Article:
ITV's Nina Nannar: If Usain Bolt can put his phone down, so can we
PUBLISHED: 12:57 19 December 2016 | UPDATED: 12:57 19 December 2016
Last week I interviewed Usain Bolt. He was charming, polite, funny - in fact all the things you'd imagine Usain Bolt to be.
The picture you can see was taken by his best friend NJ who, like Bolt, was on his phone, seemingly texting when I entered the interview room.
In fact, after greeting me, Bolt returned to his phone screen to finish reading/typing/sending whatever he was busy doing before switching the phone off.
It was not a problem and he apologised for keeping me waiting but hey, I was sitting in front of Usain Bolt, I could happily have done that all day!
But it got me thinking that, here he was at 30, the fastest man in the world, a supreme high achiever but he had something in common with far too many of us.
His phone was seemingly glued to his hand.
Now, as a journalist I can speak.
I have to have my damn phone with me nearly all the time, and the emails never stop, the calls from the office or potential interviewees come regardless of any days off and they can start before breakfast time.
I’m not that generation that came into the world where mobile phones and social media were already firmly entrenched in our lives.
So although the devices are in so many ways wonderful I am grateful I am not a teenager dealing with the demands of a phone and all that entails.
This is so much on my mind right now because of two news stories I have covered for ITV News in the last couple of months.
Both dealt with what experts describe as the ticking timebomb of our modern age – mental illness amongst the young.
A few days after my Usain Bolt interview I covered the news that the charity the NSPCC were reporting that nearly 19,000 young people aged 11 to 18 had had treatment in the past year for self harming.
Isn’t that a shocking figure?
And what dismayed me even more, a lot of that rise is being attributed to social media.
I spoke to a brave teenager for the news piece who outlined what can drive young people to self harm, and to struggle in silence with mental illness.
Not getting enough likes for a photo you’ve posted, seeing on your phone impossible images of beauty that no one can live up to, catching a picture on Instagram of friends getting together without you, cyber-bullying – in fact a whole cocktail which for a generation like mine who’ve come into this social media movement as fully grown, mature adults, is hard to understand.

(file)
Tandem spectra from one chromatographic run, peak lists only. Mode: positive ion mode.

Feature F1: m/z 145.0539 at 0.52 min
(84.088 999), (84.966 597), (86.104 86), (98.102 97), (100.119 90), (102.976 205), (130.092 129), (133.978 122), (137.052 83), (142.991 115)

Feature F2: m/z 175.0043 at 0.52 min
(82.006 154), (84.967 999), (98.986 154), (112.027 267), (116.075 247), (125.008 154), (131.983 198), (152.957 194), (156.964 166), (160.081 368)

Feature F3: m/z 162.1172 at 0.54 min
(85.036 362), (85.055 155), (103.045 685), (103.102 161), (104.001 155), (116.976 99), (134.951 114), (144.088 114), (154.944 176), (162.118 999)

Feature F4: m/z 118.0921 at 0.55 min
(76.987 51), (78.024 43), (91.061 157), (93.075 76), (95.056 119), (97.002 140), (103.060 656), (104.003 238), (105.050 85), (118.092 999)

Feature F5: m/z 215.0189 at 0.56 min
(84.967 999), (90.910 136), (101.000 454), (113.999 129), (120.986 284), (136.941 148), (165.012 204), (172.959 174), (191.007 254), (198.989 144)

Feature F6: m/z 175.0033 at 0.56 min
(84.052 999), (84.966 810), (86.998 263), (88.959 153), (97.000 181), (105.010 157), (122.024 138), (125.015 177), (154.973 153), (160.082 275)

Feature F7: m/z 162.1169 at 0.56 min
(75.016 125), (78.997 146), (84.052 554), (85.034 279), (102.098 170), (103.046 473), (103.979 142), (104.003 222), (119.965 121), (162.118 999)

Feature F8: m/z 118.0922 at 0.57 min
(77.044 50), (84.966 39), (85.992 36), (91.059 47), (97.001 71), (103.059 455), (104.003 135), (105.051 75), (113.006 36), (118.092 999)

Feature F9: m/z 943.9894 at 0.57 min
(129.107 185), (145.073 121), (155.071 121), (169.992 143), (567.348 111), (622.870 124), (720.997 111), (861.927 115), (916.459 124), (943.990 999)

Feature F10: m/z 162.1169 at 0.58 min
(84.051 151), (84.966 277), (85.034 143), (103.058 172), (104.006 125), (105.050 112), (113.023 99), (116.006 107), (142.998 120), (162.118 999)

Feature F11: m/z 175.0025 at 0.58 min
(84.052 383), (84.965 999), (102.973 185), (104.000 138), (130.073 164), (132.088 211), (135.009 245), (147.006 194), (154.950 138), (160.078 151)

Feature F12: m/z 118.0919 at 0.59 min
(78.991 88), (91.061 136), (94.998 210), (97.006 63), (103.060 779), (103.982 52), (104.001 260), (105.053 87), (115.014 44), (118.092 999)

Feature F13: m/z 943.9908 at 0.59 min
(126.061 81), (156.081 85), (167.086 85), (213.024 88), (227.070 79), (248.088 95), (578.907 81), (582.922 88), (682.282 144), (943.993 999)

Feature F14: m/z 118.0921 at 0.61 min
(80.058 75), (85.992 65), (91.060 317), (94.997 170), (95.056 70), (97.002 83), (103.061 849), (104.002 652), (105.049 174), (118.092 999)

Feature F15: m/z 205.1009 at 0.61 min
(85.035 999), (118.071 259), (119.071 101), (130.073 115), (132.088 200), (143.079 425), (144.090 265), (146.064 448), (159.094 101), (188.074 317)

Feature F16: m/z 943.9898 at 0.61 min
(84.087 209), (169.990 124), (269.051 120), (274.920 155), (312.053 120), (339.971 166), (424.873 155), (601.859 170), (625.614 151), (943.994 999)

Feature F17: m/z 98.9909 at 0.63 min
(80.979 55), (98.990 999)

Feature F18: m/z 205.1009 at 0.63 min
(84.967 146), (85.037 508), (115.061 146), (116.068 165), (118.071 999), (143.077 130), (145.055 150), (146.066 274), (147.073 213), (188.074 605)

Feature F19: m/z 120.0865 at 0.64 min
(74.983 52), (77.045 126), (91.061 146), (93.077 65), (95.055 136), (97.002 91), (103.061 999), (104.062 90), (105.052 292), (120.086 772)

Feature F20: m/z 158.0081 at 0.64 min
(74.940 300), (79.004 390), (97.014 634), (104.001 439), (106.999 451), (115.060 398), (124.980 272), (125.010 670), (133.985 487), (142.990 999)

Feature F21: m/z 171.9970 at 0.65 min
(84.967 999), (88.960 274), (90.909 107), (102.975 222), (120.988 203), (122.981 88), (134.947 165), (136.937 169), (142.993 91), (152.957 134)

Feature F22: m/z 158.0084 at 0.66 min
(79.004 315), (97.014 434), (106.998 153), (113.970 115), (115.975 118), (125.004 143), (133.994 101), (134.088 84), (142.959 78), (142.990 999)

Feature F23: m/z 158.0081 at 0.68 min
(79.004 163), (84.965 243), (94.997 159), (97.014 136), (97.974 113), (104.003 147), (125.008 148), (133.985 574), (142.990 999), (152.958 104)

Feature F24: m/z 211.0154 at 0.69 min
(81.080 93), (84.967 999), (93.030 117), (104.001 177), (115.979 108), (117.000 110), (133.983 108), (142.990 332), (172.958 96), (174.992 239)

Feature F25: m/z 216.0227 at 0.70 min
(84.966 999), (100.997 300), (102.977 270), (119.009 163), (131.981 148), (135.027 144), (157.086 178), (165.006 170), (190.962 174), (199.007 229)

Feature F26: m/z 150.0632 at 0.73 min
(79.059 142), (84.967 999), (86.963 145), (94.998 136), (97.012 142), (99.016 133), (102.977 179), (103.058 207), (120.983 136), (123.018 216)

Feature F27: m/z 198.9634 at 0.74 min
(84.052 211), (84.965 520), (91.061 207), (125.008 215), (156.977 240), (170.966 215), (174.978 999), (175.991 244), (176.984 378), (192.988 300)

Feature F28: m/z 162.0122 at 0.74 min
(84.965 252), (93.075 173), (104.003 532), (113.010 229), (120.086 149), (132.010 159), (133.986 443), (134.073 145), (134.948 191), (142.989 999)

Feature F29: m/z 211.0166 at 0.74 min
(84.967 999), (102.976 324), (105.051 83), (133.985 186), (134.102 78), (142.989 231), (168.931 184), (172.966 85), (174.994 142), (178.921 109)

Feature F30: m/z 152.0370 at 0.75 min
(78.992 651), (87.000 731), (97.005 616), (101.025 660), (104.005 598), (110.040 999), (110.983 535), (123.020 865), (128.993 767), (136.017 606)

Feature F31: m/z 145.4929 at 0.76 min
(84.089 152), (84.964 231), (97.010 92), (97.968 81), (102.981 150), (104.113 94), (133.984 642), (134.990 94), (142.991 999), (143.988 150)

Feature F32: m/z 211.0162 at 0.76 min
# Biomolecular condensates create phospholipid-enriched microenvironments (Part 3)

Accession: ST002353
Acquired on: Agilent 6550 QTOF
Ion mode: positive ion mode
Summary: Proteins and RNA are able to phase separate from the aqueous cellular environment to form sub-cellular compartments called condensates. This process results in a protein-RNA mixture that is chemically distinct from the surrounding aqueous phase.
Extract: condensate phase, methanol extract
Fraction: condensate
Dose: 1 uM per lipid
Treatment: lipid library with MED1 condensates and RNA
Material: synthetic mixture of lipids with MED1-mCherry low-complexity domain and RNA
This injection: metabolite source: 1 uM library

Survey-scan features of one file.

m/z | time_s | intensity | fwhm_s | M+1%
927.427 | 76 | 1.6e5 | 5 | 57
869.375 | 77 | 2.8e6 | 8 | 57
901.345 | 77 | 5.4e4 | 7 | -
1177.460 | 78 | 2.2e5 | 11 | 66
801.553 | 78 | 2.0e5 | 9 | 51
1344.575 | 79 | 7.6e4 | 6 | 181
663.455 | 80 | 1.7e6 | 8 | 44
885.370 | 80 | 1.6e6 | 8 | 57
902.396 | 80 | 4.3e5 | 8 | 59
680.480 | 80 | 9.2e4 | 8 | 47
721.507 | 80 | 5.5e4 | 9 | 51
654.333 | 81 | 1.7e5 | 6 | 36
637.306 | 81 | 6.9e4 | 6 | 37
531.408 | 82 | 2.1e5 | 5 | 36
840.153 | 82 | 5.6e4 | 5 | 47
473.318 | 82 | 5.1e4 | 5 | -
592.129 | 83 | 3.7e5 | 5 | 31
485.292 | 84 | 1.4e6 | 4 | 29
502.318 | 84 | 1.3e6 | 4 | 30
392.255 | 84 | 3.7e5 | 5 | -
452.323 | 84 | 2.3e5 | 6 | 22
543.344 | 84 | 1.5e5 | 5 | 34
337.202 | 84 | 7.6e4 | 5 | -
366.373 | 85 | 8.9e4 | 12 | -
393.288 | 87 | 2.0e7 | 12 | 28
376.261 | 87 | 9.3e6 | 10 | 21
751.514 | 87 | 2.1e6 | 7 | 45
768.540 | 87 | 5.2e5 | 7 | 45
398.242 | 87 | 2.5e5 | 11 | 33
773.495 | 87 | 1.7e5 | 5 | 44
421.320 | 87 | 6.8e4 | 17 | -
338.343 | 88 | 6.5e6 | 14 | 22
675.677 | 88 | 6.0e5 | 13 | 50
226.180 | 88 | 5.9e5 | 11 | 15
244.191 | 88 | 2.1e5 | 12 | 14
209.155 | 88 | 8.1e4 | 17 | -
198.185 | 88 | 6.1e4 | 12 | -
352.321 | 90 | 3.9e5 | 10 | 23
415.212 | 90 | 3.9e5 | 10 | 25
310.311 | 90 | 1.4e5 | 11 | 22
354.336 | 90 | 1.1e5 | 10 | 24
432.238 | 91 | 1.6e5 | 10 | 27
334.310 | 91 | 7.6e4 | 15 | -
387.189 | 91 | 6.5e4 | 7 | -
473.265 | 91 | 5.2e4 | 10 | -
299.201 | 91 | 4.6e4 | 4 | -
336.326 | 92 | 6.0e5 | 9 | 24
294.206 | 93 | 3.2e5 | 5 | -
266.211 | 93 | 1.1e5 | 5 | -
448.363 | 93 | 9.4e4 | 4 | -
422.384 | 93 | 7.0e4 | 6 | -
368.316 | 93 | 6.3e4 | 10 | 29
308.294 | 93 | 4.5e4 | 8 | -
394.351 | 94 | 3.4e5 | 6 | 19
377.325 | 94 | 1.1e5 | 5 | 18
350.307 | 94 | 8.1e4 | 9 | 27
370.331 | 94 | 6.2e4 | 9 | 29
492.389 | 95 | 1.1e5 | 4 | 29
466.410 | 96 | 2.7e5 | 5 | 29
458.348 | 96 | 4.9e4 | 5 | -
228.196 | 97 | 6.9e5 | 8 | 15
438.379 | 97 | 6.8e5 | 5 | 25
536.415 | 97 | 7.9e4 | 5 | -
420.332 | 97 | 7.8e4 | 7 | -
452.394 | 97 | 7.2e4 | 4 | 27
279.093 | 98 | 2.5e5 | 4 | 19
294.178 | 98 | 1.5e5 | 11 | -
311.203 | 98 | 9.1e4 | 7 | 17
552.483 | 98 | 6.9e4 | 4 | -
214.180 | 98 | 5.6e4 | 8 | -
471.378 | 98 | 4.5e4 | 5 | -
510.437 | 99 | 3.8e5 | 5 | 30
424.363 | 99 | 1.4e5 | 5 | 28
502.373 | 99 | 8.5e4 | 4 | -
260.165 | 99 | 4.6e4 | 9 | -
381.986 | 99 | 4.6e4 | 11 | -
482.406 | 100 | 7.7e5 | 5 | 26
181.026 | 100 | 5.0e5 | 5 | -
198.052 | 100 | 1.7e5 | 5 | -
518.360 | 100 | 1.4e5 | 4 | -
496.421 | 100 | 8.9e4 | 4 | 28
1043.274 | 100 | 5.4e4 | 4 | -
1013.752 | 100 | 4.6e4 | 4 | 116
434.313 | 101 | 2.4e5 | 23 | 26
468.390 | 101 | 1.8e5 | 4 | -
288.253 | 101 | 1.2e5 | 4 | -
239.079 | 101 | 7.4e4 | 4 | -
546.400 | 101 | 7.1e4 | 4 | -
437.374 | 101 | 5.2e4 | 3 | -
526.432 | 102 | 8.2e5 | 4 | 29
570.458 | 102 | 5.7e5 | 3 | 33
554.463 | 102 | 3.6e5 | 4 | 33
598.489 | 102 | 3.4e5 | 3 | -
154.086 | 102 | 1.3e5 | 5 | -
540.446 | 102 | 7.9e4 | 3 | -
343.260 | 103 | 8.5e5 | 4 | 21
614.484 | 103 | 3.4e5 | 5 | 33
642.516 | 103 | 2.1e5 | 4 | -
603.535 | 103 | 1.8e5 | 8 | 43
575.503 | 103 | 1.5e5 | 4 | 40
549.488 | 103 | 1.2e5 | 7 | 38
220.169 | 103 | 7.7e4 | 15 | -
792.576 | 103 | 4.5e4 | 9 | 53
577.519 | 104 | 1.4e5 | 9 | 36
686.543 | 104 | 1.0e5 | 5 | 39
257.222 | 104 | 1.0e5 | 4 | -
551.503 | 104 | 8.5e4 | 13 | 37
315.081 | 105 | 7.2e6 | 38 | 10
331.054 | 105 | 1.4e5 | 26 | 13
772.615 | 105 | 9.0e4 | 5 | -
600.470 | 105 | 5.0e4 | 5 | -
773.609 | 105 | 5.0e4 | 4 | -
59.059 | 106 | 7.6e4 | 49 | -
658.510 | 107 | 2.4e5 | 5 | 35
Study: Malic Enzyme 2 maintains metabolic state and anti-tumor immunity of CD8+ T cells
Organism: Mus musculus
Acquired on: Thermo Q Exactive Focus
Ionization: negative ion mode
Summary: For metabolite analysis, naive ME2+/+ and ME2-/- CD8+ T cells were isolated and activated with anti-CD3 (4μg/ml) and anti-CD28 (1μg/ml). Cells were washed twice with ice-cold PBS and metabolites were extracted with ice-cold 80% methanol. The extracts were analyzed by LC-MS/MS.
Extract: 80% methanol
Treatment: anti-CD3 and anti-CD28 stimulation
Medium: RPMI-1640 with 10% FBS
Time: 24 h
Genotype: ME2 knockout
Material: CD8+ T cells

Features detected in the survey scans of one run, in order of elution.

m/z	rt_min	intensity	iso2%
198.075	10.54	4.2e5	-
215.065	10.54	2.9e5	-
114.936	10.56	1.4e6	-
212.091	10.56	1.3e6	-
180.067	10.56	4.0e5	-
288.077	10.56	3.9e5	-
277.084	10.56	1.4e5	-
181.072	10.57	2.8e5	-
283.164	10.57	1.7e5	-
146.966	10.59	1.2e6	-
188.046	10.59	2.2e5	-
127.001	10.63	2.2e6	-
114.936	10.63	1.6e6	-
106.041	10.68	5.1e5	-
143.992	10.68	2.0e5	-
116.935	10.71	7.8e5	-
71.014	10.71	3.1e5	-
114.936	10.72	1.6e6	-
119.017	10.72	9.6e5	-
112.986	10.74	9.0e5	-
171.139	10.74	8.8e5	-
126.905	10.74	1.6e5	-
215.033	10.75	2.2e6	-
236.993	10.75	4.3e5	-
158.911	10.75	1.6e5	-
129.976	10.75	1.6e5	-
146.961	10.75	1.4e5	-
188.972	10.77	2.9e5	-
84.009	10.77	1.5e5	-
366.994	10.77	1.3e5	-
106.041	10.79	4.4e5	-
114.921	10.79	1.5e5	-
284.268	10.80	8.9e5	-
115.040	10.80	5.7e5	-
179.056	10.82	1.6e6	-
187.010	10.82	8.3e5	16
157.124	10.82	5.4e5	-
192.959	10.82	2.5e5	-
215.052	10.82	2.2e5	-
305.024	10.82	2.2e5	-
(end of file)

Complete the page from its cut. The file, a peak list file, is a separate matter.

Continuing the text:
What older people like myself and the likes of Usain Bolt can handle and perhaps smile and laugh about, are not so easy to deal with when you are an impressionable teenager.
As a parent, mobile phones are always a talking point.
We have a rule at home, mobiles can only be used to let us know if you need a lift from school, or are going to be late, then on returning home, all phones must be left alone in the kitchen.
Of course I and my husband hardly set a good example on this front.
We go on Facebook but at least we’re over 14, the legal age limit to have a Facebook account.
What the NSPCC found was that in far too many cases, young people were getting upset, or feeling pressurised by a mixture of the demands of exams, and keeping up with social media.
And then not talking about it.
I don’t know about other parents, but we are going to continue to limit phone activity, maybe just for our own peace of mind, because it is very easy to see how mental health can be affected by the goings on in cyberspace.
I have a friend, a mature student who is on a study course with other younger students from an age group for whom social media is the norm.
My friend decided to leave their Whatsapp group because she had nothing to contribute to their frequent postings, and as a result they are cold shouldering her.
This is at university.
Luckily she is grown up enough to deal with this.
But it’s worrying to think that this bullying behaviour continues when the young get older.
I don’t know the answer, but surely it has to start with talking.
I know we’re all going to be taking photos and posting them on Christmas Day.
But how about banning their use over dinner? Switching them off?
Go on, if Usain Bolt can do it, so can we.